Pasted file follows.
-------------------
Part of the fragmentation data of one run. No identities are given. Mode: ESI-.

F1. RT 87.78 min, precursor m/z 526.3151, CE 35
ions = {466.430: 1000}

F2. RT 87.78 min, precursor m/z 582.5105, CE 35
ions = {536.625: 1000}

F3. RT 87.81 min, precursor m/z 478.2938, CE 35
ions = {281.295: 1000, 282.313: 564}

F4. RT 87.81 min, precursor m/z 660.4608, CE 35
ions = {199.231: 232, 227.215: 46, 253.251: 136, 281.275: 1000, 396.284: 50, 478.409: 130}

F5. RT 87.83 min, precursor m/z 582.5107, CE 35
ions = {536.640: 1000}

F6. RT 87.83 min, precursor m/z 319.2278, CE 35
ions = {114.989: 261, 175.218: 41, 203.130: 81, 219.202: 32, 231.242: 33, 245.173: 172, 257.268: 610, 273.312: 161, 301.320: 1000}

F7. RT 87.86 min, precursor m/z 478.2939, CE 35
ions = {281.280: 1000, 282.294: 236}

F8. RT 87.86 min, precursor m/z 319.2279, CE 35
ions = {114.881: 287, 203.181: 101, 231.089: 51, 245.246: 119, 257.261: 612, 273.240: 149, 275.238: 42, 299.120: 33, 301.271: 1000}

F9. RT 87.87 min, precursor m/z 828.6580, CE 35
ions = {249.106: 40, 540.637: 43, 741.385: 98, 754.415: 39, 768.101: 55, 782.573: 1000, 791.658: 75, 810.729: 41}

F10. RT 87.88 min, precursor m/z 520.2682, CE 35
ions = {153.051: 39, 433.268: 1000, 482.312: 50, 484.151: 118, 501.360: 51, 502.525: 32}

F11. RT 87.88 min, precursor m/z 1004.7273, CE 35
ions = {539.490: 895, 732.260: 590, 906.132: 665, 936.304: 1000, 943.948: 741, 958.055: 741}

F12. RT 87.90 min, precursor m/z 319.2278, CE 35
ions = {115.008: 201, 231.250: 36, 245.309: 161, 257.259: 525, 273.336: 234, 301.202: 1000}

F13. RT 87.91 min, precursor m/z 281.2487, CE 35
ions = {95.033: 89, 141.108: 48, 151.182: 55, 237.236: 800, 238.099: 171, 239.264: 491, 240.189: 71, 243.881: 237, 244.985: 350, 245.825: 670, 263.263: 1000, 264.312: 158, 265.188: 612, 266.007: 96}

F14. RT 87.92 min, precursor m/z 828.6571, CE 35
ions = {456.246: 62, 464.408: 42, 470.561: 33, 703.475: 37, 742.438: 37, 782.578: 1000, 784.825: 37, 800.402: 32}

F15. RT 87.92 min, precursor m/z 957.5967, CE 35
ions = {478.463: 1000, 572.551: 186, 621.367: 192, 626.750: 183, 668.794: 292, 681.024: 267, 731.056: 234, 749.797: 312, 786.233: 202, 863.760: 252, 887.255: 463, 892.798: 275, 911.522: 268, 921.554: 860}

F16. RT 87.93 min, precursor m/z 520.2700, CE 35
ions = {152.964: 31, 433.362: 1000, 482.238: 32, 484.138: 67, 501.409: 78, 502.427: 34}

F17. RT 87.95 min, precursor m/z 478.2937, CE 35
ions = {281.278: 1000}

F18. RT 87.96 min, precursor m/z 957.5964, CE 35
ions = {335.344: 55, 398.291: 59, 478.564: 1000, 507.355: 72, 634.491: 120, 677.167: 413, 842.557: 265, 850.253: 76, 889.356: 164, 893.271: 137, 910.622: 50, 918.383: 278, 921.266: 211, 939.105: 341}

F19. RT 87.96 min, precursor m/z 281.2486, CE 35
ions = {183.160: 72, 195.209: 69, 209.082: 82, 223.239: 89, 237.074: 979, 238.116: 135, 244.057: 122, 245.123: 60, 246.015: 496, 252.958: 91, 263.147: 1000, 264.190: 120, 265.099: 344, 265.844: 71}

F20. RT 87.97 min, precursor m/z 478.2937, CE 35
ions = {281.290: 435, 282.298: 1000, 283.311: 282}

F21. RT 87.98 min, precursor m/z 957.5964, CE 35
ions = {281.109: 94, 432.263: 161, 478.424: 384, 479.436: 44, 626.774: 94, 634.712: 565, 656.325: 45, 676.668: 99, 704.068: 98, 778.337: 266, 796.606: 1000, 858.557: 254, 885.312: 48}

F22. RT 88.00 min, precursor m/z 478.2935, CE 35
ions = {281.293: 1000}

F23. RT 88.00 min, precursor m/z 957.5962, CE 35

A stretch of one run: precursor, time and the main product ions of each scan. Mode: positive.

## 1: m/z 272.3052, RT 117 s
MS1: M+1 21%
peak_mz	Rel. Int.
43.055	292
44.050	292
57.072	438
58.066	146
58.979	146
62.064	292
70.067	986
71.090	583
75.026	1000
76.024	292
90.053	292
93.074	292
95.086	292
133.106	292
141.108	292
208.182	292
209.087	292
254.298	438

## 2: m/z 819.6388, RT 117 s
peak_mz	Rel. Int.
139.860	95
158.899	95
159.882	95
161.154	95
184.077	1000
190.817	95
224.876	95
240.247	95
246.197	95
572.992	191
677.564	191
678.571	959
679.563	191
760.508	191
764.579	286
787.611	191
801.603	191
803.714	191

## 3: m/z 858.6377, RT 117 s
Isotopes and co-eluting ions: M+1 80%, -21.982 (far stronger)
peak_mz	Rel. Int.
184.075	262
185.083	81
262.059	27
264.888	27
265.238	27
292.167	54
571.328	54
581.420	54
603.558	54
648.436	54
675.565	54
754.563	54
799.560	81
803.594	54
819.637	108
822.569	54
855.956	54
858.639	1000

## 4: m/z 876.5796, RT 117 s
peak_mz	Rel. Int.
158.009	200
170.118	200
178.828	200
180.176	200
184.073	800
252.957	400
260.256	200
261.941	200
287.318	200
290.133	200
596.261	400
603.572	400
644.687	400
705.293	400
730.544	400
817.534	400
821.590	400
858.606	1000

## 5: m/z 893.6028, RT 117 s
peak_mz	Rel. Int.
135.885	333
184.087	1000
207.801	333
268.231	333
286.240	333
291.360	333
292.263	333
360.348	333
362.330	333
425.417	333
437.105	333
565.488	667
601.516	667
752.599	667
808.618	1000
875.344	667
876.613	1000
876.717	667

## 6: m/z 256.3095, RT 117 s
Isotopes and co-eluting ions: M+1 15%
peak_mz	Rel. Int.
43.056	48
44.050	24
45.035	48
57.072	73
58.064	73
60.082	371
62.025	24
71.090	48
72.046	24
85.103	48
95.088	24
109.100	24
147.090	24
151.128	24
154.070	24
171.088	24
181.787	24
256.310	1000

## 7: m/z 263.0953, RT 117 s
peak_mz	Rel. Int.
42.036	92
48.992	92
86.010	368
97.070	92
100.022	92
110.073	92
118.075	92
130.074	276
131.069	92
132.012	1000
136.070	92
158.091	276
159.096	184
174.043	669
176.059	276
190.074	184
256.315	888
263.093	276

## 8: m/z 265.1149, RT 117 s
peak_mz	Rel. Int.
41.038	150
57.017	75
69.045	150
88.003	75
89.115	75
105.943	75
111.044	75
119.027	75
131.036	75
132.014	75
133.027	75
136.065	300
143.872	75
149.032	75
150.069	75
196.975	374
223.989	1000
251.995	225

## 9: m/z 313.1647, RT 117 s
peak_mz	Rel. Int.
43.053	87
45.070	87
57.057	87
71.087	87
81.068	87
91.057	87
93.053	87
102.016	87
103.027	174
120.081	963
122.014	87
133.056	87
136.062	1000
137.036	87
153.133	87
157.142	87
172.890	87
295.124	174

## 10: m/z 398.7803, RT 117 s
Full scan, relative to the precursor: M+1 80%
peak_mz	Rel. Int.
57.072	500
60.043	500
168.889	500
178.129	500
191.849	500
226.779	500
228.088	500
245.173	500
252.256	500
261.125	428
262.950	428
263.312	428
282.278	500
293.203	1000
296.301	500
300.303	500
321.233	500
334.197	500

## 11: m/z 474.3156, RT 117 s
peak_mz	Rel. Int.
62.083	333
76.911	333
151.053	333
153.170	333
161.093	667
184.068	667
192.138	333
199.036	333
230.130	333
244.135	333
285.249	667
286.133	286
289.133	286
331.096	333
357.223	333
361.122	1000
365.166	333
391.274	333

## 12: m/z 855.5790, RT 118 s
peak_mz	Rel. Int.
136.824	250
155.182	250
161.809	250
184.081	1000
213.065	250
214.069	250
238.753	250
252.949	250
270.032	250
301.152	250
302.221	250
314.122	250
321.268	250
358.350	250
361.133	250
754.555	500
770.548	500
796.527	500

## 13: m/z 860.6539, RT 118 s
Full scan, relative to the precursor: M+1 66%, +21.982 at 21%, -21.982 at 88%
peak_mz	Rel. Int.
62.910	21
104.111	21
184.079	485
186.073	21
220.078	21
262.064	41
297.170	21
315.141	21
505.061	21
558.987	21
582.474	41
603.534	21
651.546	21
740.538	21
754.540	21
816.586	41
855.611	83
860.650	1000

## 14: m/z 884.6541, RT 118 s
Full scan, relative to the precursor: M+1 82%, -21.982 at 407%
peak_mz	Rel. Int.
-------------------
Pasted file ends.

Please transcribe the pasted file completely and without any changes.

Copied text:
Part of the fragmentation data of one run. No identities are given. Mode: ESI-.

F1. RT 87.78 min, precursor m/z 526.3151, CE 35
ions = {466.430: 1000}

F2. RT 87.78 min, precursor m/z 582.5105, CE 35
ions = {536.625: 1000}

F3. RT 87.81 min, precursor m/z 478.2938, CE 35
ions = {281.295: 1000, 282.313: 564}

F4. RT 87.81 min, precursor m/z 660.4608, CE 35
ions = {199.231: 232, 227.215: 46, 253.251: 136, 281.275: 1000, 396.284: 50, 478.409: 130}

F5. RT 87.83 min, precursor m/z 582.5107, CE 35
ions = {536.640: 1000}

F6. RT 87.83 min, precursor m/z 319.2278, CE 35
ions = {114.989: 261, 175.218: 41, 203.130: 81, 219.202: 32, 231.242: 33, 245.173: 172, 257.268: 610, 273.312: 161, 301.320: 1000}

F7. RT 87.86 min, precursor m/z 478.2939, CE 35
ions = {281.280: 1000, 282.294: 236}

F8. RT 87.86 min, precursor m/z 319.2279, CE 35
ions = {114.881: 287, 203.181: 101, 231.089: 51, 245.246: 119, 257.261: 612, 273.240: 149, 275.238: 42, 299.120: 33, 301.271: 1000}

F9. RT 87.87 min, precursor m/z 828.6580, CE 35
ions = {249.106: 40, 540.637: 43, 741.385: 98, 754.415: 39, 768.101: 55, 782.573: 1000, 791.658: 75, 810.729: 41}

F10. RT 87.88 min, precursor m/z 520.2682, CE 35
ions = {153.051: 39, 433.268: 1000, 482.312: 50, 484.151: 118, 501.360: 51, 502.525: 32}

F11. RT 87.88 min, precursor m/z 1004.7273, CE 35
ions = {539.490: 895, 732.260: 590, 906.132: 665, 936.304: 1000, 943.948: 741, 958.055: 741}

F12. RT 87.90 min, precursor m/z 319.2278, CE 35
ions = {115.008: 201, 231.250: 36, 245.309: 161, 257.259: 525, 273.336: 234, 301.202: 1000}

F13. RT 87.91 min, precursor m/z 281.2487, CE 35
ions = {95.033: 89, 141.108: 48, 151.182: 55, 237.236: 800, 238.099: 171, 239.264: 491, 240.189: 71, 243.881: 237, 244.985: 350, 245.825: 670, 263.263: 1000, 264.312: 158, 265.188: 612, 266.007: 96}

F14. RT 87.92 min, precursor m/z 828.6571, CE 35
ions = {456.246: 62, 464.408: 42, 470.561: 33, 703.475: 37, 742.438: 37, 782.578: 1000, 784.825: 37, 800.402: 32}

F15. RT 87.92 min, precursor m/z 957.5967, CE 35
ions = {478.463: 1000, 572.551: 186, 621.367: 192, 626.750: 183, 668.794: 292, 681.024: 267, 731.056: 234, 749.797: 312, 786.233: 202, 863.760: 252, 887.255: 463, 892.798: 275, 911.522: 268, 921.554: 860}

F16. RT 87.93 min, precursor m/z 520.2700, CE 35
ions = {152.964: 31, 433.362: 1000, 482.238: 32, 484.138: 67, 501.409: 78, 502.427: 34}

F17. RT 87.95 min, precursor m/z 478.2937, CE 35
ions = {281.278: 1000}

F18. RT 87.96 min, precursor m/z 957.5964, CE 35
ions = {335.344: 55, 398.291: 59, 478.564: 1000, 507.355: 72, 634.491: 120, 677.167: 413, 842.557: 265, 850.253: 76, 889.356: 164, 893.271: 137, 910.622: 50, 918.383: 278, 921.266: 211, 939.105: 341}

F19. RT 87.96 min, precursor m/z 281.2486, CE 35
ions = {183.160: 72, 195.209: 69, 209.082: 82, 223.239: 89, 237.074: 979, 238.116: 135, 244.057: 122, 245.123: 60, 246.015: 496, 252.958: 91, 263.147: 1000, 264.190: 120, 265.099: 344, 265.844: 71}

F20. RT 87.97 min, precursor m/z 478.2937, CE 35
ions = {281.290: 435, 282.298: 1000, 283.311: 282}

F21. RT 87.98 min, precursor m/z 957.5964, CE 35
ions = {281.109: 94, 432.263: 161, 478.424: 384, 479.436: 44, 626.774: 94, 634.712: 565, 656.325: 45, 676.668: 99, 704.068: 98, 778.337: 266, 796.606: 1000, 858.557: 254, 885.312: 48}

F22. RT 88.00 min, precursor m/z 478.2935, CE 35
ions = {281.293: 1000}

F23. RT 88.00 min, precursor m/z 957.5962, CE 35

A stretch of one run: precursor, time and the main product ions of each scan. Mode: positive.

## 1: m/z 272.3052, RT 117 s
MS1: M+1 21%
peak_mz	Rel. Int.
43.055	292
44.050	292
57.072	438
58.066	146
58.979	146
62.064	292
70.067	986
71.090	583
75.026	1000
76.024	292
90.053	292
93.074	292
95.086	292
133.106	292
141.108	292
208.182	292
209.087	292
254.298	438

## 2: m/z 819.6388, RT 117 s
peak_mz	Rel. Int.
139.860	95
158.899	95
159.882	95
161.154	95
184.077	1000
190.817	95
224.876	95
240.247	95
246.197	95
572.992	191
677.564	191
678.571	959
679.563	191
760.508	191
764.579	286
787.611	191
801.603	191
803.714	191

## 3: m/z 858.6377, RT 117 s
Isotopes and co-eluting ions: M+1 80%, -21.982 (far stronger)
peak_mz	Rel. Int.
184.075	262
185.083	81
262.059	27
264.888	27
265.238	27
292.167	54
571.328	54
581.420	54
603.558	54
648.436	54
675.565	54
754.563	54
799.560	81
803.594	54
819.637	108
822.569	54
855.956	54
858.639	1000

## 4: m/z 876.5796, RT 117 s
peak_mz	Rel. Int.
158.009	200
170.118	200
178.828	200
180.176	200
184.073	800
252.957	400
260.256	200
261.941	200
287.318	200
290.133	200
596.261	400
603.572	400
644.687	400
705.293	400
730.544	400
817.534	400
821.590	400
858.606	1000

## 5: m/z 893.6028, RT 117 s
peak_mz	Rel. Int.
135.885	333
184.087	1000
207.801	333
268.231	333
286.240	333
291.360	333
292.263	333
360.348	333
362.330	333
425.417	333
437.105	333
565.488	667
601.516	667
752.599	667
808.618	1000
875.344	667
876.613	1000
876.717	667

## 6: m/z 256.3095, RT 117 s
Isotopes and co-eluting ions: M+1 15%
peak_mz	Rel. Int.
43.056	48
44.050	24
45.035	48
57.072	73
58.064	73
60.082	371
62.025	24
71.090	48
72.046	24
85.103	48
95.088	24
109.100	24
147.090	24
151.128	24
154.070	24
171.088	24
181.787	24
256.310	1000

## 7: m/z 263.0953, RT 117 s
peak_mz	Rel. Int.
42.036	92
48.992	92
86.010	368
97.070	92
100.022	92
110.073	92
118.075	92
130.074	276
131.069	92
132.012	1000
136.070	92
158.091	276
159.096	184
174.043	669
176.059	276
190.074	184
256.315	888
263.093	276

## 8: m/z 265.1149, RT 117 s
peak_mz	Rel. Int.
41.038	150
57.017	75
69.045	150
88.003	75
89.115	75
105.943	75
111.044	75
119.027	75
131.036	75
132.014	75
133.027	75
136.065	300
143.872	75
149.032	75
150.069	75
196.975	374
223.989	1000
251.995	225

## 9: m/z 313.1647, RT 117 s
peak_mz	Rel. Int.
43.053	87
45.070	87
57.057	87
71.087	87
81.068	87
91.057	87
93.053	87
102.016	87
103.027	174
120.081	963
122.014	87
133.056	87
136.062	1000
137.036	87
153.133	87
157.142	87
172.890	87
295.124	174

## 10: m/z 398.7803, RT 117 s
Full scan, relative to the precursor: M+1 80%
peak_mz	Rel. Int.
57.072	500
60.043	500
168.889	500
178.129	500
191.849	500
226.779	500
228.088	500
245.173	500
252.256	500
261.125	428
262.950	428
263.312	428
282.278	500
293.203	1000
296.301	500
300.303	500
321.233	500
334.197	500

## 11: m/z 474.3156, RT 117 s
peak_mz	Rel. Int.
62.083	333
76.911	333
151.053	333
153.170	333
161.093	667
184.068	667
192.138	333
199.036	333
230.130	333
244.135	333
285.249	667
286.133	286
289.133	286
331.096	333
357.223	333
361.122	1000
365.166	333
391.274	333

## 12: m/z 855.5790, RT 118 s
peak_mz	Rel. Int.
136.824	250
155.182	250
161.809	250
184.081	1000
213.065	250
214.069	250
238.753	250
252.949	250
270.032	250
301.152	250
302.221	250
314.122	250
321.268	250
358.350	250
361.133	250
754.555	500
770.548	500
796.527	500

## 13: m/z 860.6539, RT 118 s
Full scan, relative to the precursor: M+1 66%, +21.982 at 21%, -21.982 at 88%
peak_mz	Rel. Int.
62.910	21
104.111	21
184.079	485
186.073	21
220.078	21
262.064	41
297.170	21
315.141	21
505.061	21
558.987	21
582.474	41
603.534	21
651.546	21
740.538	21
754.540	21
816.586	41
855.611	83
860.650	1000

## 14: m/z 884.6541, RT 118 s
Full scan, relative to the precursor: M+1 82%, -21.982 at 407%
peak_mz	Rel. Int.